Popular Caddo Cafe Makes Restaurant Impossible Possible

Page 1 Shady Glade
Becky Arnold poses here with her staff Friday, the first day Shady Glade Cafe was open following this year’s floods.

By BOB PALMER
Jimplecute News Editor

UNCERTAIN – Becky Arnold can tell you about second chances, about third chances, and about …

Becky and her husband, Todd Arnold, own the Shady Glade Cafe.

“We bought it [the cafe] two weeks before big flood of 2016,” Becky related this week. We put everything we had in it and the flood just took everything we had away from us.”

Shady Glade Cafe sits at the edge of Caddo Lake just off Cypress Road. Rising water has now flooded the popular eating spot three times in four years.

The Arnolds didn’t let a little water discourage them.

“We started over,” Becky said. “And another flood followed it. We started over, yet again.”

The Arnolds learned from their experiences.

“This time when it flooded, we were prepared for it,” she said. “We took everything out in about a four-hour span. Equipment, everything, we took it all out.”

Once lake waters receded, the Arnolds moved back in.

“We reopened in three days once the water was out of the building,” Becky said. “We went straight to work and opened Friday.”

The effort to reopen the cafe involved many in Uncertain.

page-8-shady-glade-pic.jpg
Visitors of the cafe are encouraged to leave their John Hancock on their way out.  On these pages, patrons from Atlanta, TX, Los Angeles, CA, and Amarillo, TX are among that week’s signees.

“A lot of family and friends joined in the effort,” Becky said. “You know when you ask for help, the whole village arrives. People, you don’t even know from other states, came to help.”

The Arnolds are custodians of a tradition that stretches back more than 90 years.

“There is a whole lot of history to this place,” Becky said. “I just can’t let it go or fall apart.”

A restaurant has been identified with the location since 1926.

“The men had a bait shop here where the restaurant is,” Becky explained. The women had a restaurant on the hill across the street.”

The Heinz family were the ones who opened the business.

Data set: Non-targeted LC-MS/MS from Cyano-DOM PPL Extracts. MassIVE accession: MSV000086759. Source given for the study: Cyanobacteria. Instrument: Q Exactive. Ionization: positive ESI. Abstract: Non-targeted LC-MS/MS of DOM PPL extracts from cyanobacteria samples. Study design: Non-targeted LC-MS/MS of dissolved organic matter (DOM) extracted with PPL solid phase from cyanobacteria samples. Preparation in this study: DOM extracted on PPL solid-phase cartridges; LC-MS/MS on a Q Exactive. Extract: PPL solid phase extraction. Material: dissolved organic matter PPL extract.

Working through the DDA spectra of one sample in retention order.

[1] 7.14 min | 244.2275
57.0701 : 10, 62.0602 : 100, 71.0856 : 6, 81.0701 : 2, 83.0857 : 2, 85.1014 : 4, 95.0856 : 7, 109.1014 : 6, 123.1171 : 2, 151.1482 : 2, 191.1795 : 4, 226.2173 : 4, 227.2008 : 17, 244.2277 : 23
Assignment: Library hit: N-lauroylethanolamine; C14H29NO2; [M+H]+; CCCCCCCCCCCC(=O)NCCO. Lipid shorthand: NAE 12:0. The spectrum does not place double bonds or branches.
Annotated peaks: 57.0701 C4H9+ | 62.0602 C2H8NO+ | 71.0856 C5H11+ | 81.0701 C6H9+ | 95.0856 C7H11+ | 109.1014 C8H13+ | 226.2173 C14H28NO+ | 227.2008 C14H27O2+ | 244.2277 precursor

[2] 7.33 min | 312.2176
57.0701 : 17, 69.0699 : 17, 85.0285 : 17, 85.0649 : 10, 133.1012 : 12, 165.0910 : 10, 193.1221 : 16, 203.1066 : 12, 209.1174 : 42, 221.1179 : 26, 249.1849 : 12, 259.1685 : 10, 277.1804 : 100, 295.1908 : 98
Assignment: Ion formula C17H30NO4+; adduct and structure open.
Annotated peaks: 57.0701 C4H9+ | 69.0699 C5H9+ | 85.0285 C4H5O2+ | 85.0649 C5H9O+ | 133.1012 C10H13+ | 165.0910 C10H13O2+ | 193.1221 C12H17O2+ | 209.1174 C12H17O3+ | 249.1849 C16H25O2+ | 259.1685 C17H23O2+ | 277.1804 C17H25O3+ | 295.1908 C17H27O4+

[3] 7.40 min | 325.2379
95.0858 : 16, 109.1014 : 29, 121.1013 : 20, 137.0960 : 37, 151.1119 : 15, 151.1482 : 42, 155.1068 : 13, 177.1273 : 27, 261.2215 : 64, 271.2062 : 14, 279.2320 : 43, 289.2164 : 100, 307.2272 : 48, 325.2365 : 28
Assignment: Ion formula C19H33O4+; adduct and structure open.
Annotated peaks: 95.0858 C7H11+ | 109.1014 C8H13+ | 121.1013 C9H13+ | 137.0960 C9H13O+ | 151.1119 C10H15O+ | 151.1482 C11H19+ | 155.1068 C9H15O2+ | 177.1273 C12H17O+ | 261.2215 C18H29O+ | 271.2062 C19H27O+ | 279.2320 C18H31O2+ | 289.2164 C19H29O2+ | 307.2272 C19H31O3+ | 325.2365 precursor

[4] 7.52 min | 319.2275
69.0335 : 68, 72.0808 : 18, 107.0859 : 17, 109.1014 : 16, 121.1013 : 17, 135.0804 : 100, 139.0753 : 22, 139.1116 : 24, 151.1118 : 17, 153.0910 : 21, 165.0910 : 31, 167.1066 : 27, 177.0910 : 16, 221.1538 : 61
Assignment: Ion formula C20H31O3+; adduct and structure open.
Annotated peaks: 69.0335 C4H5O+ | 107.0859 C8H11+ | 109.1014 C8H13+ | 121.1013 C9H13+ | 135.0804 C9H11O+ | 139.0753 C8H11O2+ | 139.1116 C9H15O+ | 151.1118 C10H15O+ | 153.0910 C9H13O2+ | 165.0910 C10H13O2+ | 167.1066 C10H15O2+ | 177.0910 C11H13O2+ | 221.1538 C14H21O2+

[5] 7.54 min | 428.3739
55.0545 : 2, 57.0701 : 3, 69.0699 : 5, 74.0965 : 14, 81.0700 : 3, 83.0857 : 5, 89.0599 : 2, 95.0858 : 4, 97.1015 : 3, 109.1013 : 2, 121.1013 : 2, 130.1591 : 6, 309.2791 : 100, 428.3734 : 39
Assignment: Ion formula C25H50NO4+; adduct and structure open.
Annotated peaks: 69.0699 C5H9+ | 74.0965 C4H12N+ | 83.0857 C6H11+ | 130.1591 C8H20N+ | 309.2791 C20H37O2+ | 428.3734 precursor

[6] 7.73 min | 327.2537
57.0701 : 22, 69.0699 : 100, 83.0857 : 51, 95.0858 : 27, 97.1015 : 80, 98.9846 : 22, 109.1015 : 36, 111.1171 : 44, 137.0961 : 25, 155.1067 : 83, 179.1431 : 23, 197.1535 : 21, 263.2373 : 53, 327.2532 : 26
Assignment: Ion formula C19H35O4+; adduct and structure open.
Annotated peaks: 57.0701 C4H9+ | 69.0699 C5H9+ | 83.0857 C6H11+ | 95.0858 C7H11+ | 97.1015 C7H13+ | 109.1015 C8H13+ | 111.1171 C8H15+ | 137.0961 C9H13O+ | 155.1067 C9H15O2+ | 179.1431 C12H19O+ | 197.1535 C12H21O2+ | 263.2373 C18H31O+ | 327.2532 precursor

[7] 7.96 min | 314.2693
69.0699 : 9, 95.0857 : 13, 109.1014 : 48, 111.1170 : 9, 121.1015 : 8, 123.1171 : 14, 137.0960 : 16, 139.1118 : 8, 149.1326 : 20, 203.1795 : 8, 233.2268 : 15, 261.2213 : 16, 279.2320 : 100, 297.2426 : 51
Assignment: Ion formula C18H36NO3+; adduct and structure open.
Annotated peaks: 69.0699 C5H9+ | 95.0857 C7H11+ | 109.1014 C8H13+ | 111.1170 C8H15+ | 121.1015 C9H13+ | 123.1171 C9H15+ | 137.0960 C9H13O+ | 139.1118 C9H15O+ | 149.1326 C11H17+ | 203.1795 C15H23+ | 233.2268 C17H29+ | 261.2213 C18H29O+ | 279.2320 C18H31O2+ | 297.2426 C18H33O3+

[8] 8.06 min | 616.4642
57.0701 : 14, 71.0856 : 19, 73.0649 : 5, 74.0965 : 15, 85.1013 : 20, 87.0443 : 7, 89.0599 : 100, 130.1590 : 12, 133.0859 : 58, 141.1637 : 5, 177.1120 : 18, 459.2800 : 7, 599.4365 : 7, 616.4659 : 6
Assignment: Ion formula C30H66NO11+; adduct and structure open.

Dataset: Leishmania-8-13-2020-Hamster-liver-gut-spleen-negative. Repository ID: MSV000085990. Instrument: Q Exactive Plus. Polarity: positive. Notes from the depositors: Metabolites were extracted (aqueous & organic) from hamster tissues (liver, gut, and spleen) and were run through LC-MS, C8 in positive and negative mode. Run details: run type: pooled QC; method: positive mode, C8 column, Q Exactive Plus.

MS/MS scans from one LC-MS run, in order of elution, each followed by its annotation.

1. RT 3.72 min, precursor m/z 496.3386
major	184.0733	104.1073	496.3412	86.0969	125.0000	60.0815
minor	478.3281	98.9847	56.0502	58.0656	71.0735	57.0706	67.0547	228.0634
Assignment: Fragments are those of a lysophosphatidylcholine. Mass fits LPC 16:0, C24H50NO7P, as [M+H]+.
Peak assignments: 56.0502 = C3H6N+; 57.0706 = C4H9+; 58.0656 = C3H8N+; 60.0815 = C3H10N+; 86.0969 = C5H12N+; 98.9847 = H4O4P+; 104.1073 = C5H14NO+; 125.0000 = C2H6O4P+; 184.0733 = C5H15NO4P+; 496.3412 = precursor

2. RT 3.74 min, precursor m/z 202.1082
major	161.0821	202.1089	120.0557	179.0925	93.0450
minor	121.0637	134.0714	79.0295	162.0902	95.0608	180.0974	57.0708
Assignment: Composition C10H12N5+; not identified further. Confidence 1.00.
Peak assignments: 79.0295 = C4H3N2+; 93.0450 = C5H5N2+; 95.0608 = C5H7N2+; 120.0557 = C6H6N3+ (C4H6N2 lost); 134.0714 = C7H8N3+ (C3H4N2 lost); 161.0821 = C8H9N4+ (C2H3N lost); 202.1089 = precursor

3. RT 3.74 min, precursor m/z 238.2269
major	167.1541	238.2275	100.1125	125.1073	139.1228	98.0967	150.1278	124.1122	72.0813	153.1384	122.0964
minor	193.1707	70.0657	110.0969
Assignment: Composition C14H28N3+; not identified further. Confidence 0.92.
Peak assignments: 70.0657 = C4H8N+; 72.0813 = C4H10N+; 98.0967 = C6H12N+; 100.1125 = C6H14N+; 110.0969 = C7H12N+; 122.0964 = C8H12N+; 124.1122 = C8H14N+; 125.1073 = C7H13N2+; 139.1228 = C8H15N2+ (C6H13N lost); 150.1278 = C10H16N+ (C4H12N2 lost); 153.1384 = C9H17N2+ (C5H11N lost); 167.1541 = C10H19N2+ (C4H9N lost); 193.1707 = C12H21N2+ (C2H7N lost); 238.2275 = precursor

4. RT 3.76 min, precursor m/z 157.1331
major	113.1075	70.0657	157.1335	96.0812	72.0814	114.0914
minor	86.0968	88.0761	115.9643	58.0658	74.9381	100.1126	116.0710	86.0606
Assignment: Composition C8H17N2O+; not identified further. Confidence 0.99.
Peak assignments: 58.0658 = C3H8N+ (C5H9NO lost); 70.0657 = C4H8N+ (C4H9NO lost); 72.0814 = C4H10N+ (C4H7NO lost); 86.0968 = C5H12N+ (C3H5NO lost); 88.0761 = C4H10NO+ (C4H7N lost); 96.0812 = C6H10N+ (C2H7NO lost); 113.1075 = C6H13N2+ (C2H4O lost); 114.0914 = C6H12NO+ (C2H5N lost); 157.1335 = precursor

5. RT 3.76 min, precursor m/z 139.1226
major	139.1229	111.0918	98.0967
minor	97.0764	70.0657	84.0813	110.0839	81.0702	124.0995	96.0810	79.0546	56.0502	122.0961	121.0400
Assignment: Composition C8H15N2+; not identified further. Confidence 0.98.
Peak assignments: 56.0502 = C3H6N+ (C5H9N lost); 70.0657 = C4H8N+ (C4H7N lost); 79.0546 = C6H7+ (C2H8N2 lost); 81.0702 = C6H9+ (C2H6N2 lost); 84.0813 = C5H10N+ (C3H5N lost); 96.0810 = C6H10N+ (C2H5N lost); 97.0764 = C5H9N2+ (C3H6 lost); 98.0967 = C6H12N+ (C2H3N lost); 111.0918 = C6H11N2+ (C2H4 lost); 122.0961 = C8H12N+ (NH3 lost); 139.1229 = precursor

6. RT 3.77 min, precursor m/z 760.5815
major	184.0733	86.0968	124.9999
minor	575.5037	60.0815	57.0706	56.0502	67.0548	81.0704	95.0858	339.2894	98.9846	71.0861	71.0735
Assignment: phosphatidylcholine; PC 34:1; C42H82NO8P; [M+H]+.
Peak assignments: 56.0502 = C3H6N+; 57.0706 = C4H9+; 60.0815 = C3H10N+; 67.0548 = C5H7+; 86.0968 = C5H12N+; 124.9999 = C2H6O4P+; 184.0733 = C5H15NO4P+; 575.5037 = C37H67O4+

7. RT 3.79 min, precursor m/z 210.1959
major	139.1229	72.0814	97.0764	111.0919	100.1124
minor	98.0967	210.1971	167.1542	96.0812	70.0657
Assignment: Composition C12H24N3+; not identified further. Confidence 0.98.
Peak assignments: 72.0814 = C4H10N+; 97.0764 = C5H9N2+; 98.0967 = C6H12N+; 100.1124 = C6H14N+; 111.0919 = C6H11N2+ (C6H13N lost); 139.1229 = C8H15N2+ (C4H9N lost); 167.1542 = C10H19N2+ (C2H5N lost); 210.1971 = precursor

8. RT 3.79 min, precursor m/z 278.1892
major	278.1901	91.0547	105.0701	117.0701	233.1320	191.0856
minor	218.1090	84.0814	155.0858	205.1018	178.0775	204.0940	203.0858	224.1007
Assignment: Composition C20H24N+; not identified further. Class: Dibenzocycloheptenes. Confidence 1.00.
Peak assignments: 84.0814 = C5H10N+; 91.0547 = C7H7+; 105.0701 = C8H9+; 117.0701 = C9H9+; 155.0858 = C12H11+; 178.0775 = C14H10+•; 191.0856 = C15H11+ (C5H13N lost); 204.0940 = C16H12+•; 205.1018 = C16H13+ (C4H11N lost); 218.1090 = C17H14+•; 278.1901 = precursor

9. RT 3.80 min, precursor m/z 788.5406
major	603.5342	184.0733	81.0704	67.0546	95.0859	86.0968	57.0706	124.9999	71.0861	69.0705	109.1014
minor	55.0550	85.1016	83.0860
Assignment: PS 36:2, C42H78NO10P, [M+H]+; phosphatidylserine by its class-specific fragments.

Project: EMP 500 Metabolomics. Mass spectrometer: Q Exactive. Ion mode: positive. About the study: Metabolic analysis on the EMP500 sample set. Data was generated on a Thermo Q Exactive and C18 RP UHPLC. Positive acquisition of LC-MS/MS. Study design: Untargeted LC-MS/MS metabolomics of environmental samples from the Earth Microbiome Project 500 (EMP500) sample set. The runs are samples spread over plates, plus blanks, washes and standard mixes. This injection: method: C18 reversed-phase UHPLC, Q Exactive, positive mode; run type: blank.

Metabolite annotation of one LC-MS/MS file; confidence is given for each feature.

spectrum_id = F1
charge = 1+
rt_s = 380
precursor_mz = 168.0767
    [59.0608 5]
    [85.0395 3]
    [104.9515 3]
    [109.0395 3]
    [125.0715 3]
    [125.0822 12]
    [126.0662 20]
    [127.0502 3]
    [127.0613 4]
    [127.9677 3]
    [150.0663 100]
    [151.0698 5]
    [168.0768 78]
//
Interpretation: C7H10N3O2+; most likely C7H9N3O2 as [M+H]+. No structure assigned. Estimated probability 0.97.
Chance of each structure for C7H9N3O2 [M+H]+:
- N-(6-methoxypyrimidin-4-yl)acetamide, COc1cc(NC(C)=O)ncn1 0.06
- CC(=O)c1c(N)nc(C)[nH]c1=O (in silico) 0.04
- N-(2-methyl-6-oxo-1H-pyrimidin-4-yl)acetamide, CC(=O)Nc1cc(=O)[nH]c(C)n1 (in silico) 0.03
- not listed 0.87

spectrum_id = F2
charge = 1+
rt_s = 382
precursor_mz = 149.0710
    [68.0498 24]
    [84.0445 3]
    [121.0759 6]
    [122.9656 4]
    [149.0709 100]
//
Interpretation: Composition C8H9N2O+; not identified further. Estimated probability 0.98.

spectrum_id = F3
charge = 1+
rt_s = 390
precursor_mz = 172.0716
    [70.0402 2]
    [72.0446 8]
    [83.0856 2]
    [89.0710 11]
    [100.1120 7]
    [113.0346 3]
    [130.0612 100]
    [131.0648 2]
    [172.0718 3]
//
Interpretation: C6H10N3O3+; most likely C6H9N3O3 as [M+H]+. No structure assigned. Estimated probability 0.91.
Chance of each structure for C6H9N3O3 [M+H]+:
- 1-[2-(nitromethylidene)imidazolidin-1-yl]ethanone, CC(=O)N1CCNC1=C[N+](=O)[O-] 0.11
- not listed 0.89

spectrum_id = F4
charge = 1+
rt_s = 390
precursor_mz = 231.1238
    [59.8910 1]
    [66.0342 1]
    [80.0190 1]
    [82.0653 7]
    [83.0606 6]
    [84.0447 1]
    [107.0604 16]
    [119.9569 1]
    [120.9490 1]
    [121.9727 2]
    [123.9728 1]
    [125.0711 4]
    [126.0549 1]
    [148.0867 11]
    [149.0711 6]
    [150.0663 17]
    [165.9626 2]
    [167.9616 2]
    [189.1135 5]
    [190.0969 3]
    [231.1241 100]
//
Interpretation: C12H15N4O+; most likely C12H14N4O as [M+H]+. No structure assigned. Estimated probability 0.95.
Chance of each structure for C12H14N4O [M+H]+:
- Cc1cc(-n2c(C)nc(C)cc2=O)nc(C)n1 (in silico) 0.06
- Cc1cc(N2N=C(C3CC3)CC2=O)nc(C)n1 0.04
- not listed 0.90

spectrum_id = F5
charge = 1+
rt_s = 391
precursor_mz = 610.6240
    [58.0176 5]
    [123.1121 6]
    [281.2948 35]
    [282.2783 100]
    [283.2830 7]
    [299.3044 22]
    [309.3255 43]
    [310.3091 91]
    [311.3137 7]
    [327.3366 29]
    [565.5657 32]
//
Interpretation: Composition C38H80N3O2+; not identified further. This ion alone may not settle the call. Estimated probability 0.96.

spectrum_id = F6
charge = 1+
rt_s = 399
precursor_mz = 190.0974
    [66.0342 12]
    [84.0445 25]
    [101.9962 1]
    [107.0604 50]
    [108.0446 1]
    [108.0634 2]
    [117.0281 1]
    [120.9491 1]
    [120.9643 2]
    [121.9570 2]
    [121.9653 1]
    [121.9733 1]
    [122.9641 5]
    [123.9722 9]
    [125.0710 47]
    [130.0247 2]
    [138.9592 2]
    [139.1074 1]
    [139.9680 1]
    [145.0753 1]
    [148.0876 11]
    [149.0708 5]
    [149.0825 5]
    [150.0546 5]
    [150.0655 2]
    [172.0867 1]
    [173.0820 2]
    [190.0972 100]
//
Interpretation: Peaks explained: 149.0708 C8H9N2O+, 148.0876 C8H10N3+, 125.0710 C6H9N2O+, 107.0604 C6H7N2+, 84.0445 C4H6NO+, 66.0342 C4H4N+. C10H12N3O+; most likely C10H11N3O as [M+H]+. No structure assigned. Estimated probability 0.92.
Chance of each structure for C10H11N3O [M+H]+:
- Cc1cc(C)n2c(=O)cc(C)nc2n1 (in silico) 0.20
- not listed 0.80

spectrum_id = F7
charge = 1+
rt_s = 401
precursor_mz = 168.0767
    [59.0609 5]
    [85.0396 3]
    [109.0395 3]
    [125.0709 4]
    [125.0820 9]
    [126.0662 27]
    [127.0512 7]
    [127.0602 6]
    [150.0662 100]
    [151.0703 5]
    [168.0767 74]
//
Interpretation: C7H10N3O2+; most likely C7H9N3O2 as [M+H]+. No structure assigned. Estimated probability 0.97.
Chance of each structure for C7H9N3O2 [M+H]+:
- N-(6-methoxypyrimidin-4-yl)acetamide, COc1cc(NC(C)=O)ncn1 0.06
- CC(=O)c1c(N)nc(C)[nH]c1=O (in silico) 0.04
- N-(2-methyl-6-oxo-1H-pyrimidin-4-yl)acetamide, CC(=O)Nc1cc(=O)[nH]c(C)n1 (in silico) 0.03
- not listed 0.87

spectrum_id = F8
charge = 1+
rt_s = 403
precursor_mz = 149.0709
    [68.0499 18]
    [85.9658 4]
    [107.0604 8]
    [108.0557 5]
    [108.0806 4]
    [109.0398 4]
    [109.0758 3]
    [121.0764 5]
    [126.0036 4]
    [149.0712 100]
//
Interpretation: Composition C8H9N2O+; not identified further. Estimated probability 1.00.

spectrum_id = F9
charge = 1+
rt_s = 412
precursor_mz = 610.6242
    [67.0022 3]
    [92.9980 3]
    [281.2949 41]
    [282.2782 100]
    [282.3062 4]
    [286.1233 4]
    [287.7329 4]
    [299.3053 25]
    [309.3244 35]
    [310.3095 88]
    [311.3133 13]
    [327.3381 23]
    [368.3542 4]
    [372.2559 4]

“The men would cook food here because there was no air conditioning back then, and they would take the food to the top of the hill,” Becky said. “It would be served to the customers by the women.”

Shady Glade is Becky’s first experience in owning a restaurant.

“I was a waitress for two years,” Becky said. “The owner (Jackie Maples) said, ‘I’m out. I’m done.’”

Maples said she had given it two years and had had enough.

“I said, ‘I’ll take it,’” Becky said.

She almost lost the cafe two weeks later when the lake rose.

“In 2016, it was pretty much taken away,” Becky said. “If it hadn’t been open and running, I think it would have been boarded up and torn down.”

Despite the frustration and the work to constantly redo Shady Glade, the Arnolds think the old cafe is worth the effort.

“It’s kind of the heartbeat of Uncertain,” Becky said. “It’s kind of a tourist spot. You get all your local fishermen stories here and history stories.”

Customers still line up for the cafe’s two signature dishes.

“Our catfish and chicken fried steak are our most popular dishes,” Becky said. “It’s a tie.”
Becky and Todd can’t even agree which is best.

“I like the fish,” Becky said, “and Todd likes the chicken fried steak.”

Diners have a choice of the half-order of chicken fried steak or the full one-pound order.

“We ask for it to be cut 16 ounces,” Becky said, “but sometimes, it’s like 20 ounces.”

Shady Glade is also a restaurant where the owner gives food away. While patrons wait for their food, they help themselves to bowls of fiery beans and beef.

“It’s not only Tabasco in the beans,” Becky said. “You have a little bit of Cayan, a little bit of jalapeno, little bit of haveneros, you have a little bit of it all. It depends on what cook is here.”

Word spread that Shady Glade has reopened.

“Business was amazing over Memorial Day weekend,” Becky said. “It was one of my biggest weekends since I’ve been here.”

Even in the glow of the reopening, Becky knows another flood is likely.

“Oh yes, it will flood again. My next vacation is my next flood,” she said. “I will rebuild again. I am here. You have to give back to Caddo what it gives to us.”

Becky finds the sense of rebirth exhilarating.

“It’s refreshing,” she said. “I feel like here we go. We can do this. It’s a blessing.”

 

 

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